The by-laws regarding renting to tenants with an emotional support animal (ESA) varies by province in Canada, each one having its own rules and regulations.
Section 5 of the Human Rights Act is in place to protect people with disabilities, including those diagnosed with mental illnesses, from discrimination. Across Canada, there are provincial commissions that work to ensure human rights are being protected. Below is a breakdown on the rules and legislation in place for ESA’s and service animals per province.
Please Note: This information is a representation of provincial commission definitions of laws and terms. This is in no way legal advice. Any questions regarding your provincial ESA laws should be directed to their respective Commissions.
In Alberta, there are two Acts that work together to define and specify ESA regulations.
The Service Dogs Act – defines that service dogs must be qualified and trained to assist those with a disability
The Blind Persons’ Rights Act – specifies that guide dogs must be specifically trained to assist those who are blind
They also define three other types of animals:
Companion Animals (aka. pets) – an animal kept for pleasure
Therapy Animals – used for short-term therapeutic reasons
Emotional Support Animals – used to provide support for mental and chronic illnesses
Unlike service dogs and guide dogs for blind persons, the above three types of animals are not covered by the current Alberta legislation
Both service and guide dogs require training, certification, and government-issued ID cards for identification of the dog(s) and the handler(s).
Alberta landlords cannot charge any additional deposit for pets and the total security deposit cannot exceed one-month’s rent.
In British Columbia, there is the Guide Dog and Service Dog Act.
The Act requires guide dogs, service dogs, and their handlers to be certified
Guide and service dogs are legally allowed to live in rental properties and they cannot require a pet damage deposit
Under the current Guide Dog and Service Dog Act, emotional support and therapy animals are not protected in the same way service dogs are. However, human rights laws protect people with disabilities who rely on guide and service dogs, even if the dog is not certified under the Guide Dog and Service Dog Act.
Landlords in BC can charge a half-month’s rent for a pet damage deposit, in addition to any other deposit they require, should a service animal be deemed a pet.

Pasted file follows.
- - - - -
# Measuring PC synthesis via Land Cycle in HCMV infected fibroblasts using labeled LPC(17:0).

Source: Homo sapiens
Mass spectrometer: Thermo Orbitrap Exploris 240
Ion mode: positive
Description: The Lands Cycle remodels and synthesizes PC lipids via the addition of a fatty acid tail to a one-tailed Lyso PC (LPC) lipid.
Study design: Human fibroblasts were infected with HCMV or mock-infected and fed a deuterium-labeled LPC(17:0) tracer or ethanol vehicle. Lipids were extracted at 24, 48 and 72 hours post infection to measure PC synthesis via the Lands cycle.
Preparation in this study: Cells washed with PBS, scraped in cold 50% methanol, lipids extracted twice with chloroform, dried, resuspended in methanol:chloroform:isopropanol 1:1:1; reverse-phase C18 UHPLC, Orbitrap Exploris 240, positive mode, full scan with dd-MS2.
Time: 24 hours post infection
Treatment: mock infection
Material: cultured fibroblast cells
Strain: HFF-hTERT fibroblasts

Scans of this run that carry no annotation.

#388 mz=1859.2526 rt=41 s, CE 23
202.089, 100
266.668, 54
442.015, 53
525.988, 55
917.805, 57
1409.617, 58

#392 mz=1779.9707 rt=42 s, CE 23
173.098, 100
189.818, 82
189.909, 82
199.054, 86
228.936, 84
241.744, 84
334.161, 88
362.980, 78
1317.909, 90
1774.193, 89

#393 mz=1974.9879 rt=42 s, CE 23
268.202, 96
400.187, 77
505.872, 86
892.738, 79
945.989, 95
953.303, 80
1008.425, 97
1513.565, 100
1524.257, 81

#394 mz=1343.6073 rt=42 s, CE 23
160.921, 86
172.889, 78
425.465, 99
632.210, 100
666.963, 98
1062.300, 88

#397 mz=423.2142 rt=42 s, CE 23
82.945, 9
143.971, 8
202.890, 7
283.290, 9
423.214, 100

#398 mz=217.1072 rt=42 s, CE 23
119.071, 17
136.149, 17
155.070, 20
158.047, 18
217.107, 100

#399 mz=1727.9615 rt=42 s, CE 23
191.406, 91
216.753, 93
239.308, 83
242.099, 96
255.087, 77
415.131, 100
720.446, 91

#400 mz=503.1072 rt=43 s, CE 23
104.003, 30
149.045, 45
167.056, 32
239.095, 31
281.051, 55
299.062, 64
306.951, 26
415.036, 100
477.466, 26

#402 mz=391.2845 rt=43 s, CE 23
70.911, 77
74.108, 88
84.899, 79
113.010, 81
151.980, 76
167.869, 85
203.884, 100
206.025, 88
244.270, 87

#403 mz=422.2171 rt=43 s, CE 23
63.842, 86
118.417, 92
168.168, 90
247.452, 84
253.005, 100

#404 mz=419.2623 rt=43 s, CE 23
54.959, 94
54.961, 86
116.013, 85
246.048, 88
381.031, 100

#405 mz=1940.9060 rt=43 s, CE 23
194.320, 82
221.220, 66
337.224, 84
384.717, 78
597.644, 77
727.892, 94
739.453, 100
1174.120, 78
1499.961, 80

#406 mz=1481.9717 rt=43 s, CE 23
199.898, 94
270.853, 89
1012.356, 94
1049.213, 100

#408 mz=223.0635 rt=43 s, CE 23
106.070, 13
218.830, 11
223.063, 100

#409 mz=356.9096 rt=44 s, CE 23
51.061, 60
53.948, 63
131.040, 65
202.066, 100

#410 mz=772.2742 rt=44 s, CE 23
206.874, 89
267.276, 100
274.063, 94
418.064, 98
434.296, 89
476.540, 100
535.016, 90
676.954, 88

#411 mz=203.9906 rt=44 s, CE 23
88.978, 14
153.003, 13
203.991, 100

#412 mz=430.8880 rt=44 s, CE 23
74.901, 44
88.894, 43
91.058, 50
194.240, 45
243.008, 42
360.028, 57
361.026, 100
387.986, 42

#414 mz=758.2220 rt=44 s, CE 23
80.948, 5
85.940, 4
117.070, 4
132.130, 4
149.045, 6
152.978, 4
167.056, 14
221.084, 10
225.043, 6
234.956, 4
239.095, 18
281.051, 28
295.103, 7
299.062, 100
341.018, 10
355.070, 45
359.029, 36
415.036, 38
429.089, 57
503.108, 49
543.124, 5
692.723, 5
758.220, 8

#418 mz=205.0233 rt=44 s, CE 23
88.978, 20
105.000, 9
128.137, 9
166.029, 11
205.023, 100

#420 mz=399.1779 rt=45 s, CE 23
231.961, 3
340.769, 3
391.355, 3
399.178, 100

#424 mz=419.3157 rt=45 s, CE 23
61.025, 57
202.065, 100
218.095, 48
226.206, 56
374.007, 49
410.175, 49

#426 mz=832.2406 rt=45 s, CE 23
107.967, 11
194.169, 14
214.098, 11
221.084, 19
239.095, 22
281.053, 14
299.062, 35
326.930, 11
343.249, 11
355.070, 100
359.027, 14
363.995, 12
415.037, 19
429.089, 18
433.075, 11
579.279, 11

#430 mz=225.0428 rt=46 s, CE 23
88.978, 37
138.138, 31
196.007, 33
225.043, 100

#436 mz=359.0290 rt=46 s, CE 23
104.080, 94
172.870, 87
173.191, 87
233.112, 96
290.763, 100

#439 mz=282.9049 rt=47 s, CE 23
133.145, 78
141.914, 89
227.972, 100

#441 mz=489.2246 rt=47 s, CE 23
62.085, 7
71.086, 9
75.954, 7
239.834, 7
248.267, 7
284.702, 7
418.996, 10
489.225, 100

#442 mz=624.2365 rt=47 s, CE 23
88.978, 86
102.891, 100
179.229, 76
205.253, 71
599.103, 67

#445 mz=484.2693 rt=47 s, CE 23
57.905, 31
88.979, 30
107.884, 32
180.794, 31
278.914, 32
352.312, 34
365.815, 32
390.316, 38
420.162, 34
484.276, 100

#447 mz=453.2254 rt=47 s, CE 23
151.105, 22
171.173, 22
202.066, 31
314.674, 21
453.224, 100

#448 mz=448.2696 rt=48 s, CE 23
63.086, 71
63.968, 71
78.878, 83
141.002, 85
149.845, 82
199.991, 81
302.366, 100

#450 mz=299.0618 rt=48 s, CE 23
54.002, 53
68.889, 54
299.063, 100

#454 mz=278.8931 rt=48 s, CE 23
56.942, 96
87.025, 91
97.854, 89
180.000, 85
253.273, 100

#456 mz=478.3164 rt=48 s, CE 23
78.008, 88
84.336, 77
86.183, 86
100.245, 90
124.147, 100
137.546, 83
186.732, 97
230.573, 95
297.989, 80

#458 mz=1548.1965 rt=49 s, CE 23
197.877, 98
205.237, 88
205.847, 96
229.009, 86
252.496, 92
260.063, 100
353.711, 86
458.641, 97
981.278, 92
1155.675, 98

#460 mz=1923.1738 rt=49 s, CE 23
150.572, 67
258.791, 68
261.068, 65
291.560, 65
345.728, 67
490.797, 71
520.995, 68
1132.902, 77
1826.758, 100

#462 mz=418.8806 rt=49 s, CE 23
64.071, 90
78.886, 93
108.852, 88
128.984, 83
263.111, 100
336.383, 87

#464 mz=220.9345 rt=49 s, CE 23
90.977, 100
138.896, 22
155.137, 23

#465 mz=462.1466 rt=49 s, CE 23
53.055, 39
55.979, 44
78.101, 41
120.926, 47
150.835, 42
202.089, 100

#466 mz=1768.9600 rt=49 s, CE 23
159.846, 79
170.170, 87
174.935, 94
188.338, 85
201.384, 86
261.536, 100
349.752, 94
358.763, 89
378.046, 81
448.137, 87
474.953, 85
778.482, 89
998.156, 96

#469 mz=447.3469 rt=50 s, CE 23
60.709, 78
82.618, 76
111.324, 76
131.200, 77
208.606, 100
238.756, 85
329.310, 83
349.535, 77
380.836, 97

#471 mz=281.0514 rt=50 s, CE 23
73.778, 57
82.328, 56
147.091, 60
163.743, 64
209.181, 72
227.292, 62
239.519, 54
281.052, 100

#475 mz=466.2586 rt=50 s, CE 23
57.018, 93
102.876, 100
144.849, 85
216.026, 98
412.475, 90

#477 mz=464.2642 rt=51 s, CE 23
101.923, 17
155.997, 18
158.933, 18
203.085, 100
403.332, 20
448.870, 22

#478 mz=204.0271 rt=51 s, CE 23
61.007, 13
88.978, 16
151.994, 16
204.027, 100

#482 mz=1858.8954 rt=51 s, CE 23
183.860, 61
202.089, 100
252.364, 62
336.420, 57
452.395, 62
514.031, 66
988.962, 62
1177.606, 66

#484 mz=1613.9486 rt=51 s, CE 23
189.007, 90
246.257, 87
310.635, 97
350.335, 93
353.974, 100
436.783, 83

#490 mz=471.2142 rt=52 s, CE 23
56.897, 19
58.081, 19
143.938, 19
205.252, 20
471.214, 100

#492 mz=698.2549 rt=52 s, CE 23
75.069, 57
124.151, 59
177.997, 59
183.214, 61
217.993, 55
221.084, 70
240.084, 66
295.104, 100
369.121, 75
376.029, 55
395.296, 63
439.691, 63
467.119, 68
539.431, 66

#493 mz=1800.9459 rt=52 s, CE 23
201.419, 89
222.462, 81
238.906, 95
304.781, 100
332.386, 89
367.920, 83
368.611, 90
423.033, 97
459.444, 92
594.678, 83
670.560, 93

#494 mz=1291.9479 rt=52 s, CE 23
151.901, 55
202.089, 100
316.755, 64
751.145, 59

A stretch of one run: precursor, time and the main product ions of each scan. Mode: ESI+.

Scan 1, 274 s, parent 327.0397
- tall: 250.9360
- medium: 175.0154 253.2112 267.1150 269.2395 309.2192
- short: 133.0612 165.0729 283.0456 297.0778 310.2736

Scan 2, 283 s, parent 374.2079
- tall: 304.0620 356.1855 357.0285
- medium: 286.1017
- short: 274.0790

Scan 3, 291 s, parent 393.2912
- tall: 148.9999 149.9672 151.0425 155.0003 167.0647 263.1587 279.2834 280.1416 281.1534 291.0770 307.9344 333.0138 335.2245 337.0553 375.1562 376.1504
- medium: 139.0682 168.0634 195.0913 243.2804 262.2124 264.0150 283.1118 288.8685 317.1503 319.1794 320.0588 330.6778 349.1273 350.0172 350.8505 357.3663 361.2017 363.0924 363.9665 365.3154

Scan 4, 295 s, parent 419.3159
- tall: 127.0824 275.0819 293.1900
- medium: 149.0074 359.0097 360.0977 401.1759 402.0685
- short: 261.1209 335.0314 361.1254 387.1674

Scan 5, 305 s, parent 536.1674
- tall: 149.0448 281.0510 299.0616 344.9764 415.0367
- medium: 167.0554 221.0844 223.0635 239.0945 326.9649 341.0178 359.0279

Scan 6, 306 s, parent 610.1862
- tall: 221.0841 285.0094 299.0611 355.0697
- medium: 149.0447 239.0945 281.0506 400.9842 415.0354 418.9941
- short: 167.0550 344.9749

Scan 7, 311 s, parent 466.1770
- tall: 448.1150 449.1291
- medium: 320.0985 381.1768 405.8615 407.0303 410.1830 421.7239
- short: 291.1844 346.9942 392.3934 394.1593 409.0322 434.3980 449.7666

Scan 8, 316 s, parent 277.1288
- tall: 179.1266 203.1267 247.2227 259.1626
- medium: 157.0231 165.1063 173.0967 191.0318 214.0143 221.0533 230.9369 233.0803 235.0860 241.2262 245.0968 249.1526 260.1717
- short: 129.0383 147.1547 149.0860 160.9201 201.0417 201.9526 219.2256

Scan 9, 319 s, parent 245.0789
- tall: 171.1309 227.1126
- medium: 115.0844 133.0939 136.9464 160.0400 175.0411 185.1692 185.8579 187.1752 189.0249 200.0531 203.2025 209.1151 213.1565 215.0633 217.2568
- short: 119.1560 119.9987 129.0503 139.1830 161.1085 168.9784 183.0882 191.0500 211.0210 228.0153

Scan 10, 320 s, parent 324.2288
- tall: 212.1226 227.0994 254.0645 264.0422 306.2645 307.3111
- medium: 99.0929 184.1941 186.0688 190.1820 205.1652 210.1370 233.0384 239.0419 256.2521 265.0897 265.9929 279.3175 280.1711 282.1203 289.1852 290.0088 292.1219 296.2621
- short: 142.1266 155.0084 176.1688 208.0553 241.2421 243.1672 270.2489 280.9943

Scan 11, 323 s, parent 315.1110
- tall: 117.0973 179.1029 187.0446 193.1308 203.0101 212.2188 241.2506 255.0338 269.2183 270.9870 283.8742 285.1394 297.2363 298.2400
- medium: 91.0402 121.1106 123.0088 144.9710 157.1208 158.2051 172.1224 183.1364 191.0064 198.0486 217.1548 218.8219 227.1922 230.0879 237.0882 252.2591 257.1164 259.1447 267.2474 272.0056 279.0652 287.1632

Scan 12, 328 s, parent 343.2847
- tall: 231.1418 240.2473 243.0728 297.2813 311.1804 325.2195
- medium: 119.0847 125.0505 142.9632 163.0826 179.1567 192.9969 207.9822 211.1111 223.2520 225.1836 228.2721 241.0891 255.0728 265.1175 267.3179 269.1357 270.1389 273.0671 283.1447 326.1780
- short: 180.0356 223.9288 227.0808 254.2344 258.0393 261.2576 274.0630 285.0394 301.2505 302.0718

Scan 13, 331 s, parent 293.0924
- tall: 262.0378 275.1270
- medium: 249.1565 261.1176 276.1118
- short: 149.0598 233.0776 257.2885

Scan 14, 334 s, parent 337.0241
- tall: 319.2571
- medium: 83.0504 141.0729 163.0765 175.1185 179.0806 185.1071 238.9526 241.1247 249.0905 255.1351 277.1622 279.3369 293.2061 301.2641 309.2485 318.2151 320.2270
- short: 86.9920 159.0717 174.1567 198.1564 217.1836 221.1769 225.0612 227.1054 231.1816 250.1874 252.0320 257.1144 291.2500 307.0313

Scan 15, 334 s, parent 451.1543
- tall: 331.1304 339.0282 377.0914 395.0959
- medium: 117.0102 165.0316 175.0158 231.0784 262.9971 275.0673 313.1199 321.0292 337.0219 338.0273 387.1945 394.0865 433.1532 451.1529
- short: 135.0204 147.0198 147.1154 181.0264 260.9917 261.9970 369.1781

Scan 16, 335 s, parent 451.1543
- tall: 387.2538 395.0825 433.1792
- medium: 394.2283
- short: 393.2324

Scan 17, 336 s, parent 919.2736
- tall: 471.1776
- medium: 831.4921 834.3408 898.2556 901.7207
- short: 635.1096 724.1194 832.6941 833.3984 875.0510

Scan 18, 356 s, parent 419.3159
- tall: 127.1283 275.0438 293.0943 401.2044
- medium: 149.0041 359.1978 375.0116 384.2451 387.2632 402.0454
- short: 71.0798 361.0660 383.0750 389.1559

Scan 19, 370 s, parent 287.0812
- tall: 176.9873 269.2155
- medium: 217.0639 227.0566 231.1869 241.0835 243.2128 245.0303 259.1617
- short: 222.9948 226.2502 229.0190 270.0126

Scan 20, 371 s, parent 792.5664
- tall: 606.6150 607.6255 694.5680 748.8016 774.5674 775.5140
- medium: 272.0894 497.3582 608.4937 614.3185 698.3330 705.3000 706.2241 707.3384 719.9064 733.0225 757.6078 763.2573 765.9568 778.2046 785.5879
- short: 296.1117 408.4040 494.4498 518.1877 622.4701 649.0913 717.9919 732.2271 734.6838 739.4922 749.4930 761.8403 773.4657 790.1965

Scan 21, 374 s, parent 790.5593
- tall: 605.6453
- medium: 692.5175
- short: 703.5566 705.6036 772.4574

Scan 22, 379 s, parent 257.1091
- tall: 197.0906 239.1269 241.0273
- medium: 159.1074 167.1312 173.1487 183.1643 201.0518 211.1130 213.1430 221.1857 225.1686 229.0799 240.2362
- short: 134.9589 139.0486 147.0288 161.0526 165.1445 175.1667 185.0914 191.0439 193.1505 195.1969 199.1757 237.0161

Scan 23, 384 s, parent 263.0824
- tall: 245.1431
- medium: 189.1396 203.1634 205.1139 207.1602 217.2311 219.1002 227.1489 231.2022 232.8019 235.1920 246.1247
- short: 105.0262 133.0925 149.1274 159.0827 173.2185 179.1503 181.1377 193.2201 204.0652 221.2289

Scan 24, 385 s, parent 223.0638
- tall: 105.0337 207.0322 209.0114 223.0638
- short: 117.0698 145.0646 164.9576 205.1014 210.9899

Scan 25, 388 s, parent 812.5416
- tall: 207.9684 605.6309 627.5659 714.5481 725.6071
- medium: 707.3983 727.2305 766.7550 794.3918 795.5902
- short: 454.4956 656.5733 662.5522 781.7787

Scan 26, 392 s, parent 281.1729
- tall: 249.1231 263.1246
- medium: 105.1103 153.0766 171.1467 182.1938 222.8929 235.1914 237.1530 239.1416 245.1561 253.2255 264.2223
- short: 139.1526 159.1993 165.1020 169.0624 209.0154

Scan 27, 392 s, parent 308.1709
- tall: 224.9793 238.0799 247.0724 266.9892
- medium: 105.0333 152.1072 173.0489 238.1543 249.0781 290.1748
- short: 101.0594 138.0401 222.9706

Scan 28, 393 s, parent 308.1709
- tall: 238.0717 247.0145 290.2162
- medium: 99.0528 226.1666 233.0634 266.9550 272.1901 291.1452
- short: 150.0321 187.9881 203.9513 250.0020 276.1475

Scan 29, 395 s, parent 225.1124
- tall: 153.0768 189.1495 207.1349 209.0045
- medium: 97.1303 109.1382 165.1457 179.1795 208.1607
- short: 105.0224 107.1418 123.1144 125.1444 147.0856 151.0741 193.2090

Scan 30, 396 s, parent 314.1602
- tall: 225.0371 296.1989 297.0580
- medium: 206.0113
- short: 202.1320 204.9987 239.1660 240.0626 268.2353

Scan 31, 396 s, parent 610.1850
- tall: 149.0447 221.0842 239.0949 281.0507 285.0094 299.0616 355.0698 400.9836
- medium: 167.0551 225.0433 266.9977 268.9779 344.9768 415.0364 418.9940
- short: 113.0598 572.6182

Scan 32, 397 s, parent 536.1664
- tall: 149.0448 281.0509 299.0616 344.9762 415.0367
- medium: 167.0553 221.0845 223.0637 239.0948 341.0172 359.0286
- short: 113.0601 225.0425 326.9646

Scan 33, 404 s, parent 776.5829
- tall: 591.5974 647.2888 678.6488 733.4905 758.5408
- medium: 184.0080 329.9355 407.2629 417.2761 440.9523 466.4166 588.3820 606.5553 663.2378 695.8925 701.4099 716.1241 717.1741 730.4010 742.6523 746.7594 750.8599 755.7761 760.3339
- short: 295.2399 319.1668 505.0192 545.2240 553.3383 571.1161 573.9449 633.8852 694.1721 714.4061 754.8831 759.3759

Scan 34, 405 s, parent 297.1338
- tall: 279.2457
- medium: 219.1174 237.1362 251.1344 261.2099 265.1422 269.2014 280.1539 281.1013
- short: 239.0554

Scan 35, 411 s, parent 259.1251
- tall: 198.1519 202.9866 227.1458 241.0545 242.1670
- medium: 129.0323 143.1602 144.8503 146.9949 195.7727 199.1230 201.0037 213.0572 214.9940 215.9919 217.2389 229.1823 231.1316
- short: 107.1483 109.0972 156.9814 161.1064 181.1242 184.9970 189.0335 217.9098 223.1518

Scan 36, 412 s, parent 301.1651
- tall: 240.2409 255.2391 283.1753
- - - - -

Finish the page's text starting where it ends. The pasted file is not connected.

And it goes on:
The Manitoba Human Rights Commission mentions that the assistance that service animals provide and for whom they help is evolving.
There is no standardized identification or certification of service animals in Manitoba
Any animal that is identified as having been trained, including self-trained, to aid someone with a disability, may be considered a service animal
If the person relying on the animal can demonstrate that it is necessary for their disability-related treatment program, the animal may be considered a "service animal"
A landlord cannot refuse to rent or charge a pet damage deposit to anyone in need of a service animal. If the pet is not deemed necessary, landlords may charge up to one-month’s rent for a pet damage deposit.
Under the Ontario’s Residential Tenancies Act, a landlord cannot instate a no-pets clause.
One of two conditions must apply for an animal to be considered a service animal:
The animal is easily identifiable as relating to the disability (for example, it is a guide dog or other animal wearing a vest or harness)
Documentation from a regulated health professional confirming the animal is required due to a disability can be provided
Service animals are not considered pets. Additional fees or requirements that apply to pets do not apply to service animals. If it is deemed a pet, the landlord can collect a pet rent that equals one-month's rent; however, it cannot be deemed a security deposit, as these are not allowed in Ontario.
The Saskatchewan Human Rights Code requires people with disabilities to be accommodated.
Service animals are considered to be animals that have received specialized training to aid a person with a disability.
The Saskatchewan Human Rights Commission will accept and investigate complaints in housing where a complainant gave sufficient medical evidence to establish that an emotional support animal is required in housing
If a person does establish a requirement for an emotional support animal, a “no-pets” policy in rental or condominium housing does NOT apply
For animals deemed as a pet, landlords can request a pet deposit that is part of the security deposit. It must be refundable at the end of a tenancy and the entire security deposit cannot exceed one-month’s rent.
Stay tuned for Part 2 of this blog, where Places4Students.com breaks down the by-laws for Labrador, New Brunswick, Newfoundland, Nova Scotia, Prince Edward Island, and Quebec.
SEE ALSO: A Guide for Students Living Off-Campus
The Places4Students.com Team